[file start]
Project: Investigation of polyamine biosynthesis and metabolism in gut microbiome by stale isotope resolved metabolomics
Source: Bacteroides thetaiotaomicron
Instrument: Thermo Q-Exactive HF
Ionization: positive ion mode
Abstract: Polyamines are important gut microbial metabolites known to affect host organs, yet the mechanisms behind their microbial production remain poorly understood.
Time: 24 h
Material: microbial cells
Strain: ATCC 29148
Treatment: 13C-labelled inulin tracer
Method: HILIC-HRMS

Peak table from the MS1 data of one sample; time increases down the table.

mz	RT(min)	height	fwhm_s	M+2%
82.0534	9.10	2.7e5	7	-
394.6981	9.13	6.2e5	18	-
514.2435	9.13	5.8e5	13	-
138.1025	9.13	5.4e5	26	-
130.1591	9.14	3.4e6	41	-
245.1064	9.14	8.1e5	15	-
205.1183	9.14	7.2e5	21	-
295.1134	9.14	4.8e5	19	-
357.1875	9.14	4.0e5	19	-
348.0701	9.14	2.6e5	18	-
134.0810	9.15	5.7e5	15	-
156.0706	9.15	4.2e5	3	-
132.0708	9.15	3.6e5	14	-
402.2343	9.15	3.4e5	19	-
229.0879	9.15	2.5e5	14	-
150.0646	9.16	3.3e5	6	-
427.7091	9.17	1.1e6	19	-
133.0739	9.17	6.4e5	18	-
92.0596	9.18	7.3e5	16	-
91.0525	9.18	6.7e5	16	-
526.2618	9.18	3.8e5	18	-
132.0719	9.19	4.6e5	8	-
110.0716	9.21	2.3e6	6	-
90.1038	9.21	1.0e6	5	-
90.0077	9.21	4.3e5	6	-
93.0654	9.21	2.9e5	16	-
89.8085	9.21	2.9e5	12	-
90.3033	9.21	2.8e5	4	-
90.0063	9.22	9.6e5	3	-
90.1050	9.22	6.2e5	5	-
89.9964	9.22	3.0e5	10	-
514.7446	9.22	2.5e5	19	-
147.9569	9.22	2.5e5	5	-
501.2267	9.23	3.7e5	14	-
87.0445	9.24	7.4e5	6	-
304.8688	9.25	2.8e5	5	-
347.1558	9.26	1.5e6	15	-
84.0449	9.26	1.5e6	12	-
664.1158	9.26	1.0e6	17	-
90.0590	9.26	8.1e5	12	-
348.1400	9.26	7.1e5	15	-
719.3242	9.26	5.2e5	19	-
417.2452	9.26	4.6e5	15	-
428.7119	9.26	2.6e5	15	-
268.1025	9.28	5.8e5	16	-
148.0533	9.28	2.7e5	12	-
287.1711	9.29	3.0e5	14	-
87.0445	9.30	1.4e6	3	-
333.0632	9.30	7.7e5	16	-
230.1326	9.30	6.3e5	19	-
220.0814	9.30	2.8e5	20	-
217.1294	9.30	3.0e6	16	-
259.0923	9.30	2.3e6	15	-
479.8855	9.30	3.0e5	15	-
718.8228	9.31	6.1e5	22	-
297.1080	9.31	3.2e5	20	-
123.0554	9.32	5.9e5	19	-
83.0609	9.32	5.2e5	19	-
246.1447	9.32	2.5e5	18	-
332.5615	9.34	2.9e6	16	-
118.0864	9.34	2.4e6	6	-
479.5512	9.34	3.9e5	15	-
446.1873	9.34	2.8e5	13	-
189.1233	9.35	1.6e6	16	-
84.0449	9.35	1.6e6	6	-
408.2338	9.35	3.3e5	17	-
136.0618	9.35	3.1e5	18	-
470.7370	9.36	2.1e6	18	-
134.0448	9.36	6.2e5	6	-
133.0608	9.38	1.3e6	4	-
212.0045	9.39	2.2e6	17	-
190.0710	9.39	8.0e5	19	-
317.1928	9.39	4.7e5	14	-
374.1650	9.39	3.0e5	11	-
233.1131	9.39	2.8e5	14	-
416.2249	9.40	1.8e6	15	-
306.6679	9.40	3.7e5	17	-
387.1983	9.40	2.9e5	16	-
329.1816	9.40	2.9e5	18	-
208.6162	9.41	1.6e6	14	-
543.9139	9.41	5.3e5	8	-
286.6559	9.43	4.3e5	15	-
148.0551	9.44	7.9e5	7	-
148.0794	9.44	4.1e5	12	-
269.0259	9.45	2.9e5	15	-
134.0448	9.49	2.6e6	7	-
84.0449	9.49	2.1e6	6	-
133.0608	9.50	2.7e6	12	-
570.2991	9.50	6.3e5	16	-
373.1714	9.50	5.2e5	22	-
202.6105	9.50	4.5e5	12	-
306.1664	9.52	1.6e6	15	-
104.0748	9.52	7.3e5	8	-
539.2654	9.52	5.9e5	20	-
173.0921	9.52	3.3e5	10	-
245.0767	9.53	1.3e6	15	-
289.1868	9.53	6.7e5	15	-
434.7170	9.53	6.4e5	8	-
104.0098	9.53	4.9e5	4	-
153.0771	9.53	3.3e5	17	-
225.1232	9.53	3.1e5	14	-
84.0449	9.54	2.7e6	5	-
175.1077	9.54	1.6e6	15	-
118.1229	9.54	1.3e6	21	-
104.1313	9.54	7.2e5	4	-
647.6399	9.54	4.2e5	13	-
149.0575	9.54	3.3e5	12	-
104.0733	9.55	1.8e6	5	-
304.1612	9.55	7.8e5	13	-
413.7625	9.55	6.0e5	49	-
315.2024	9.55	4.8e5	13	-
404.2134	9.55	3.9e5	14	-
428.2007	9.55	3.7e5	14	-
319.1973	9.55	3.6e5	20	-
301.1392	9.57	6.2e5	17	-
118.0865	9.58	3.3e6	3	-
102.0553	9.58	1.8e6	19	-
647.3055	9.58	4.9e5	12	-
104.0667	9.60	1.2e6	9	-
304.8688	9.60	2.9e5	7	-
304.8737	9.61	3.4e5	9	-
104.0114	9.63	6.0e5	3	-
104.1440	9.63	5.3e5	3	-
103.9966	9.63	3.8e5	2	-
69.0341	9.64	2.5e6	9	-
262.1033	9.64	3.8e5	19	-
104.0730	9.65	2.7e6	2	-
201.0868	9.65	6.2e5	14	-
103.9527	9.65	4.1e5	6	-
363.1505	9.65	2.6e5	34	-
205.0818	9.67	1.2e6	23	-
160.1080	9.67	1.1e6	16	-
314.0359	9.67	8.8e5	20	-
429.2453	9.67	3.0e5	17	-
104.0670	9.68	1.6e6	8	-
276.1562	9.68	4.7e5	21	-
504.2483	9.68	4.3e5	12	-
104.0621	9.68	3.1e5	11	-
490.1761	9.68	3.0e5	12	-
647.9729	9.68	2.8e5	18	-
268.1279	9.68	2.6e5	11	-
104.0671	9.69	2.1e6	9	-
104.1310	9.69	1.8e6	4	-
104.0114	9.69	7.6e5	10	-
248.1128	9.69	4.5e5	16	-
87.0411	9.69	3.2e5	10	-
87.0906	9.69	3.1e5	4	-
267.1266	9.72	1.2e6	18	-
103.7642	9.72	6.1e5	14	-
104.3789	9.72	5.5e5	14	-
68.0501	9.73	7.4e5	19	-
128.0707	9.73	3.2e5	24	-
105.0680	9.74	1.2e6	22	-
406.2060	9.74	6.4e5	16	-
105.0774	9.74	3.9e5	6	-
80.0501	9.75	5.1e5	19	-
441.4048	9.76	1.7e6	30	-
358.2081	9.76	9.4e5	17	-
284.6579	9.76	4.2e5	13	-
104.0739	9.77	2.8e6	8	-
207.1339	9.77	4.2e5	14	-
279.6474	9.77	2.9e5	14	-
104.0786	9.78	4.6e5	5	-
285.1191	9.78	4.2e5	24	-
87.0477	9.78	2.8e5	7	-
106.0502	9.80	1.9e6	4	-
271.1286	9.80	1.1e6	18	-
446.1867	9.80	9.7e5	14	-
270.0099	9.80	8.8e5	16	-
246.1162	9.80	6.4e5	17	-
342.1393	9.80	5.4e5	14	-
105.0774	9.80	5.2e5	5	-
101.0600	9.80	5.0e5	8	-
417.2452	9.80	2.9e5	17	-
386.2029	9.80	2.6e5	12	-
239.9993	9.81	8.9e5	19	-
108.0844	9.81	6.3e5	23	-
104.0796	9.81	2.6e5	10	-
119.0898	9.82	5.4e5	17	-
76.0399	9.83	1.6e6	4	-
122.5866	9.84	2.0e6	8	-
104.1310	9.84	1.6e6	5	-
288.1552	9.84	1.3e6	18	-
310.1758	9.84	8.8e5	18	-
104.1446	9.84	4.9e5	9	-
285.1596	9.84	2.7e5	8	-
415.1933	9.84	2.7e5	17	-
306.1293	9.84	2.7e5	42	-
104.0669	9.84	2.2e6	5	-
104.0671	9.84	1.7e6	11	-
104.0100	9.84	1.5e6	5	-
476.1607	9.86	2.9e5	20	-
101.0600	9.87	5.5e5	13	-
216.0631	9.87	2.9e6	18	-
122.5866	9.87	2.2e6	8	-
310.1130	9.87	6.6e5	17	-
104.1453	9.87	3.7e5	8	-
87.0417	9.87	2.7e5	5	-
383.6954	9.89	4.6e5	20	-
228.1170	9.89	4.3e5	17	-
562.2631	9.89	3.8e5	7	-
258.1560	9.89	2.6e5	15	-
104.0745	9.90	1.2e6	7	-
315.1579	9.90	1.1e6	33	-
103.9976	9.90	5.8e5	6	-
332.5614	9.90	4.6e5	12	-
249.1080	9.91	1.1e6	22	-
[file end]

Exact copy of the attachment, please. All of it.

Project: Investigation of polyamine biosynthesis and metabolism in gut microbiome by stale isotope resolved metabolomics
Source: Bacteroides thetaiotaomicron
Instrument: Thermo Q-Exactive HF
Ionization: positive ion mode
Abstract: Polyamines are important gut microbial metabolites known to affect host organs, yet the mechanisms behind their microbial production remain poorly understood.
Time: 24 h
Material: microbial cells
Strain: ATCC 29148
Treatment: 13C-labelled inulin tracer
Method: HILIC-HRMS

Peak table from the MS1 data of one sample; time increases down the table.

mz	RT(min)	height	fwhm_s	M+2%
82.0534	9.10	2.7e5	7	-
394.6981	9.13	6.2e5	18	-
514.2435	9.13	5.8e5	13	-
138.1025	9.13	5.4e5	26	-
130.1591	9.14	3.4e6	41	-
245.1064	9.14	8.1e5	15	-
205.1183	9.14	7.2e5	21	-
295.1134	9.14	4.8e5	19	-
357.1875	9.14	4.0e5	19	-
348.0701	9.14	2.6e5	18	-
134.0810	9.15	5.7e5	15	-
156.0706	9.15	4.2e5	3	-
132.0708	9.15	3.6e5	14	-
402.2343	9.15	3.4e5	19	-
229.0879	9.15	2.5e5	14	-
150.0646	9.16	3.3e5	6	-
427.7091	9.17	1.1e6	19	-
133.0739	9.17	6.4e5	18	-
92.0596	9.18	7.3e5	16	-
91.0525	9.18	6.7e5	16	-
526.2618	9.18	3.8e5	18	-
132.0719	9.19	4.6e5	8	-
110.0716	9.21	2.3e6	6	-
90.1038	9.21	1.0e6	5	-
90.0077	9.21	4.3e5	6	-
93.0654	9.21	2.9e5	16	-
89.8085	9.21	2.9e5	12	-
90.3033	9.21	2.8e5	4	-
90.0063	9.22	9.6e5	3	-
90.1050	9.22	6.2e5	5	-
89.9964	9.22	3.0e5	10	-
514.7446	9.22	2.5e5	19	-
147.9569	9.22	2.5e5	5	-
501.2267	9.23	3.7e5	14	-
87.0445	9.24	7.4e5	6	-
304.8688	9.25	2.8e5	5	-
347.1558	9.26	1.5e6	15	-
84.0449	9.26	1.5e6	12	-
664.1158	9.26	1.0e6	17	-
90.0590	9.26	8.1e5	12	-
348.1400	9.26	7.1e5	15	-
719.3242	9.26	5.2e5	19	-
417.2452	9.26	4.6e5	15	-
428.7119	9.26	2.6e5	15	-
268.1025	9.28	5.8e5	16	-
148.0533	9.28	2.7e5	12	-
287.1711	9.29	3.0e5	14	-
87.0445	9.30	1.4e6	3	-
333.0632	9.30	7.7e5	16	-
230.1326	9.30	6.3e5	19	-
220.0814	9.30	2.8e5	20	-
217.1294	9.30	3.0e6	16	-
259.0923	9.30	2.3e6	15	-
479.8855	9.30	3.0e5	15	-
718.8228	9.31	6.1e5	22	-
297.1080	9.31	3.2e5	20	-
123.0554	9.32	5.9e5	19	-
83.0609	9.32	5.2e5	19	-
246.1447	9.32	2.5e5	18	-
332.5615	9.34	2.9e6	16	-
118.0864	9.34	2.4e6	6	-
479.5512	9.34	3.9e5	15	-
446.1873	9.34	2.8e5	13	-
189.1233	9.35	1.6e6	16	-
84.0449	9.35	1.6e6	6	-
408.2338	9.35	3.3e5	17	-
136.0618	9.35	3.1e5	18	-
470.7370	9.36	2.1e6	18	-
134.0448	9.36	6.2e5	6	-
133.0608	9.38	1.3e6	4	-
212.0045	9.39	2.2e6	17	-
190.0710	9.39	8.0e5	19	-
317.1928	9.39	4.7e5	14	-
374.1650	9.39	3.0e5	11	-
233.1131	9.39	2.8e5	14	-
416.2249	9.40	1.8e6	15	-
306.6679	9.40	3.7e5	17	-
387.1983	9.40	2.9e5	16	-
329.1816	9.40	2.9e5	18	-
208.6162	9.41	1.6e6	14	-
543.9139	9.41	5.3e5	8	-
286.6559	9.43	4.3e5	15	-
148.0551	9.44	7.9e5	7	-
148.0794	9.44	4.1e5	12	-
269.0259	9.45	2.9e5	15	-
134.0448	9.49	2.6e6	7	-
84.0449	9.49	2.1e6	6	-
133.0608	9.50	2.7e6	12	-
570.2991	9.50	6.3e5	16	-
373.1714	9.50	5.2e5	22	-
202.6105	9.50	4.5e5	12	-
306.1664	9.52	1.6e6	15	-
104.0748	9.52	7.3e5	8	-
539.2654	9.52	5.9e5	20	-
173.0921	9.52	3.3e5	10	-
245.0767	9.53	1.3e6	15	-
289.1868	9.53	6.7e5	15	-
434.7170	9.53	6.4e5	8	-
104.0098	9.53	4.9e5	4	-
153.0771	9.53	3.3e5	17	-
225.1232	9.53	3.1e5	14	-
84.0449	9.54	2.7e6	5	-
175.1077	9.54	1.6e6	15	-
118.1229	9.54	1.3e6	21	-
104.1313	9.54	7.2e5	4	-
647.6399	9.54	4.2e5	13	-
149.0575	9.54	3.3e5	12	-
104.0733	9.55	1.8e6	5	-
304.1612	9.55	7.8e5	13	-
413.7625	9.55	6.0e5	49	-
315.2024	9.55	4.8e5	13	-
404.2134	9.55	3.9e5	14	-
428.2007	9.55	3.7e5	14	-
319.1973	9.55	3.6e5	20	-
301.1392	9.57	6.2e5	17	-
118.0865	9.58	3.3e6	3	-
102.0553	9.58	1.8e6	19	-
647.3055	9.58	4.9e5	12	-
104.0667	9.60	1.2e6	9	-
304.8688	9.60	2.9e5	7	-
304.8737	9.61	3.4e5	9	-
104.0114	9.63	6.0e5	3	-
104.1440	9.63	5.3e5	3	-
103.9966	9.63	3.8e5	2	-
69.0341	9.64	2.5e6	9	-
262.1033	9.64	3.8e5	19	-
104.0730	9.65	2.7e6	2	-
201.0868	9.65	6.2e5	14	-
103.9527	9.65	4.1e5	6	-
363.1505	9.65	2.6e5	34	-
205.0818	9.67	1.2e6	23	-
160.1080	9.67	1.1e6	16	-
314.0359	9.67	8.8e5	20	-
429.2453	9.67	3.0e5	17	-
104.0670	9.68	1.6e6	8	-
276.1562	9.68	4.7e5	21	-
504.2483	9.68	4.3e5	12	-
104.0621	9.68	3.1e5	11	-
490.1761	9.68	3.0e5	12	-
647.9729	9.68	2.8e5	18	-
268.1279	9.68	2.6e5	11	-
104.0671	9.69	2.1e6	9	-
104.1310	9.69	1.8e6	4	-
104.0114	9.69	7.6e5	10	-
248.1128	9.69	4.5e5	16	-
87.0411	9.69	3.2e5	10	-
87.0906	9.69	3.1e5	4	-
267.1266	9.72	1.2e6	18	-
103.7642	9.72	6.1e5	14	-
104.3789	9.72	5.5e5	14	-
68.0501	9.73	7.4e5	19	-
128.0707	9.73	3.2e5	24	-
105.0680	9.74	1.2e6	22	-
406.2060	9.74	6.4e5	16	-
105.0774	9.74	3.9e5	6	-
80.0501	9.75	5.1e5	19	-
441.4048	9.76	1.7e6	30	-
358.2081	9.76	9.4e5	17	-
284.6579	9.76	4.2e5	13	-
104.0739	9.77	2.8e6	8	-
207.1339	9.77	4.2e5	14	-
279.6474	9.77	2.9e5	14	-
104.0786	9.78	4.6e5	5	-
285.1191	9.78	4.2e5	24	-
87.0477	9.78	2.8e5	7	-
106.0502	9.80	1.9e6	4	-
271.1286	9.80	1.1e6	18	-
446.1867	9.80	9.7e5	14	-
270.0099	9.80	8.8e5	16	-
246.1162	9.80	6.4e5	17	-
342.1393	9.80	5.4e5	14	-
105.0774	9.80	5.2e5	5	-
101.0600	9.80	5.0e5	8	-
417.2452	9.80	2.9e5	17	-
386.2029	9.80	2.6e5	12	-
239.9993	9.81	8.9e5	19	-
108.0844	9.81	6.3e5	23	-
104.0796	9.81	2.6e5	10	-
119.0898	9.82	5.4e5	17	-
76.0399	9.83	1.6e6	4	-
122.5866	9.84	2.0e6	8	-
104.1310	9.84	1.6e6	5	-
288.1552	9.84	1.3e6	18	-
310.1758	9.84	8.8e5	18	-
104.1446	9.84	4.9e5	9	-
285.1596	9.84	2.7e5	8	-
415.1933	9.84	2.7e5	17	-
306.1293	9.84	2.7e5	42	-
104.0669	9.84	2.2e6	5	-
104.0671	9.84	1.7e6	11	-
104.0100	9.84	1.5e6	5	-
476.1607	9.86	2.9e5	20	-
101.0600	9.87	5.5e5	13	-
216.0631	9.87	2.9e6	18	-
122.5866	9.87	2.2e6	8	-
310.1130	9.87	6.6e5	17	-
104.1453	9.87	3.7e5	8	-
87.0417	9.87	2.7e5	5	-
383.6954	9.89	4.6e5	20	-
228.1170	9.89	4.3e5	17	-
562.2631	9.89	3.8e5	7	-
258.1560	9.89	2.6e5	15	-
104.0745	9.90	1.2e6	7	-
315.1579	9.90	1.1e6	33	-
103.9976	9.90	5.8e5	6	-
332.5614	9.90	4.6e5	12	-
249.1080	9.91	1.1e6	22	-